'I Made Mistakes' : In Germany's Rapidly Spreading Politics-and-Money Scandal, Helmut Kohl Resigns as CDU Chairman and a Key Party Official Commits Suicide

By Hammer, Joshua; Theil, Stefan | Newsweek International, January 31, 2000 | Go to article overview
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'I Made Mistakes' : In Germany's Rapidly Spreading Politics-and-Money Scandal, Helmut Kohl Resigns as CDU Chairman and a Key Party Official Commits Suicide


Hammer, Joshua, Theil, Stefan, Newsweek International


The phone call was long, heated and, in the end, painfully decisive. For 40 minutes last Tuesday morning, German ex-chancellor Helmut Kohl and Wolfgang Schuble, 57, his wheelchair-using protege and the chairman of the Christian Democratic Party, argued "in loud voices," according to German newspaper reports about their crumbling political fortunes. The once mighty CDU was in turmoil, battered by a politics-and-money scandal that had dominated headlines for weeks.

Now Kohl himself was under attack for refusing to come clean about a network of slush funds he controlled. By his stubborn silence, Schuble told his longtime mentor, Kohl was leading the party into "an abyss." Later that morning, after a "tearful" meeting of the party leadership, the ex-chancellor gave up the fight. "I've decided to... resign from the honorary chairmanship of the Christian Democratic Party," he declared. "I've been a member of the CDU for 50 years and it remains my home. I made mistakes, which I've admitted in public. I have always tried to do my duty."

Kohl's resignation from the ceremonial post marked the most dramatic turn yet in a fast-developing scandal that some have called Germany's Watergate. Since the "Spendenaffre" broke in mid-November, the country has been held rapt by one revelation after another of financial shenanigans and alleged influence peddling at the highest levels of government. There have been lurid tales of secret foreign bank accounts, suitcases stuffed with Deutsche marks, clandestine meetings with a fugitive weapons dealer in Canada fighting extradition to Germany. Parliament is investigating whether millions in undisclosed donations were used to influence the sale of tank parts to Saudi Arabia and an oil refinery to the French firm Elf-Aquitaine.

The heap of allegations has sunk Kohl's Christian Democrats into the worst crisis in the party's 54-year history. A recent poll found that the CDU's popularity has fallen to 29 percent, a record low, and prosecutors have begun raiding the homes and offices of party officials in search of incriminating evidence. On Thursday, the treasurer of the CDU's faction in Parliament, Wolfgang Huellen, hanged himself at his home in Berlin; police promptly opened an investigation into Huellen's alleged funding abuses. "This isn't just a CDU crisis, it's a state crisis," says Hans Herbert von Arnim, a professor of politics at the School of Public Administration in Speyer, Germany.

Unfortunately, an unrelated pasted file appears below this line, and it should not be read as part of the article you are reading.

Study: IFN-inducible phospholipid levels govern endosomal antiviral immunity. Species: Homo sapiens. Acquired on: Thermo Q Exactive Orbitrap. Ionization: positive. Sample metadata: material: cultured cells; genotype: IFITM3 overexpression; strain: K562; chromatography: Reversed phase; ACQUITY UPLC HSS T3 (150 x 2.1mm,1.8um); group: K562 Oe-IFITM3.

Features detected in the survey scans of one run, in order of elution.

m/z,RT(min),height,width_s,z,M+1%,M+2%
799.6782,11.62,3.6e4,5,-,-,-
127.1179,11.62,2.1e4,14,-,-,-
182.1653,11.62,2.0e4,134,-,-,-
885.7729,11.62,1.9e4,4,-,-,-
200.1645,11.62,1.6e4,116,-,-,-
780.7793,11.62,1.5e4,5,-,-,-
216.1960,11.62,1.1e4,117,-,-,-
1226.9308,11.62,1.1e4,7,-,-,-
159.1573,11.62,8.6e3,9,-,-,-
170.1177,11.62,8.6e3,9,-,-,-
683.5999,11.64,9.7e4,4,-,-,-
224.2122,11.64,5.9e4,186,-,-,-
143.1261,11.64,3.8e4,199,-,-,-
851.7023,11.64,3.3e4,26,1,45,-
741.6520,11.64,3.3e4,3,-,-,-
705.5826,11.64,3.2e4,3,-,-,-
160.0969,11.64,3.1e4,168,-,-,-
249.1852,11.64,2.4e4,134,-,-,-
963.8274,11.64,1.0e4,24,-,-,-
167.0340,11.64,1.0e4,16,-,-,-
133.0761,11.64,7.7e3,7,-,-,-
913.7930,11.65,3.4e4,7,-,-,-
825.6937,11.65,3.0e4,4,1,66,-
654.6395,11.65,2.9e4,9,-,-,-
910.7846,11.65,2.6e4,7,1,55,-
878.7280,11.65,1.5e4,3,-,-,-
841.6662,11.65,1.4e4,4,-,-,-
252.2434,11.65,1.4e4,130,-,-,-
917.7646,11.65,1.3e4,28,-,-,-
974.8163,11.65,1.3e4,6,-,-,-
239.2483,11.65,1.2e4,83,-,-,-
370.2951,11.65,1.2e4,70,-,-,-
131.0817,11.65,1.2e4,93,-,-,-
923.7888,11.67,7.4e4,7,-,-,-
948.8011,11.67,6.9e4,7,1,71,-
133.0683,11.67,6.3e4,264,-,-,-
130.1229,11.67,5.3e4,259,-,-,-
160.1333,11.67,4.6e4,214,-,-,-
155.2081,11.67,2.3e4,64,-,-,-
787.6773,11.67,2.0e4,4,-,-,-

The biggest casualty of the affair is Kohl, Germany's chancellor for 16 years until his defeat in 1998, and the dominant figure in postwar German history. Bullheaded and combative, with a force of personality to match his physical girth, Kohl pushed through German reunification, reconciled the country with its neighbors, persuaded Germans to surrender their beloved mark for a new Continental currency, the euro, and placed Germany at the epicenter of a newly integrated Europe. Just weeks ago his countrymen voted him one of the 10 "greatest Germans" of all time, along with Einstein, Bismarck and Martin Luther.

Now, analysts and politicians say, Kohl's legacy may be forever tarnished by his role in the scandal--and his arrogant handling of its fallout. By refusing to name the anonymous donors who funneled money into secret slush funds for years, Kohl conveyed the impression of an obstinate and possibly corrupt wheeler-dealer with a brazen disrespect for Germany's Constitution. "In Kohl's understanding, the state and society came only second to the party," says Gunter Hofmann, a correspondent for the weekly Die Zeit. "He had no democratic ethics, no feeling for democratic rules that put the law first."

The Spendenaffre came to light in mid-November, after German tax investigators probing a shadowy German weapons merchant named Karlheinz Schreiber uncovered a suspicious $500,000 payment to CDU treasurer Walther Leisler Kiep in 1991. Kiep and another CDU official reportedly received the cash from Schreiber in a metal suitcase in the parking lot of an Italian restaurant in Switzerland, and deposited it into a secret party bank account.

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'I Made Mistakes' : In Germany's Rapidly Spreading Politics-and-Money Scandal, Helmut Kohl Resigns as CDU Chairman and a Key Party Official Commits Suicide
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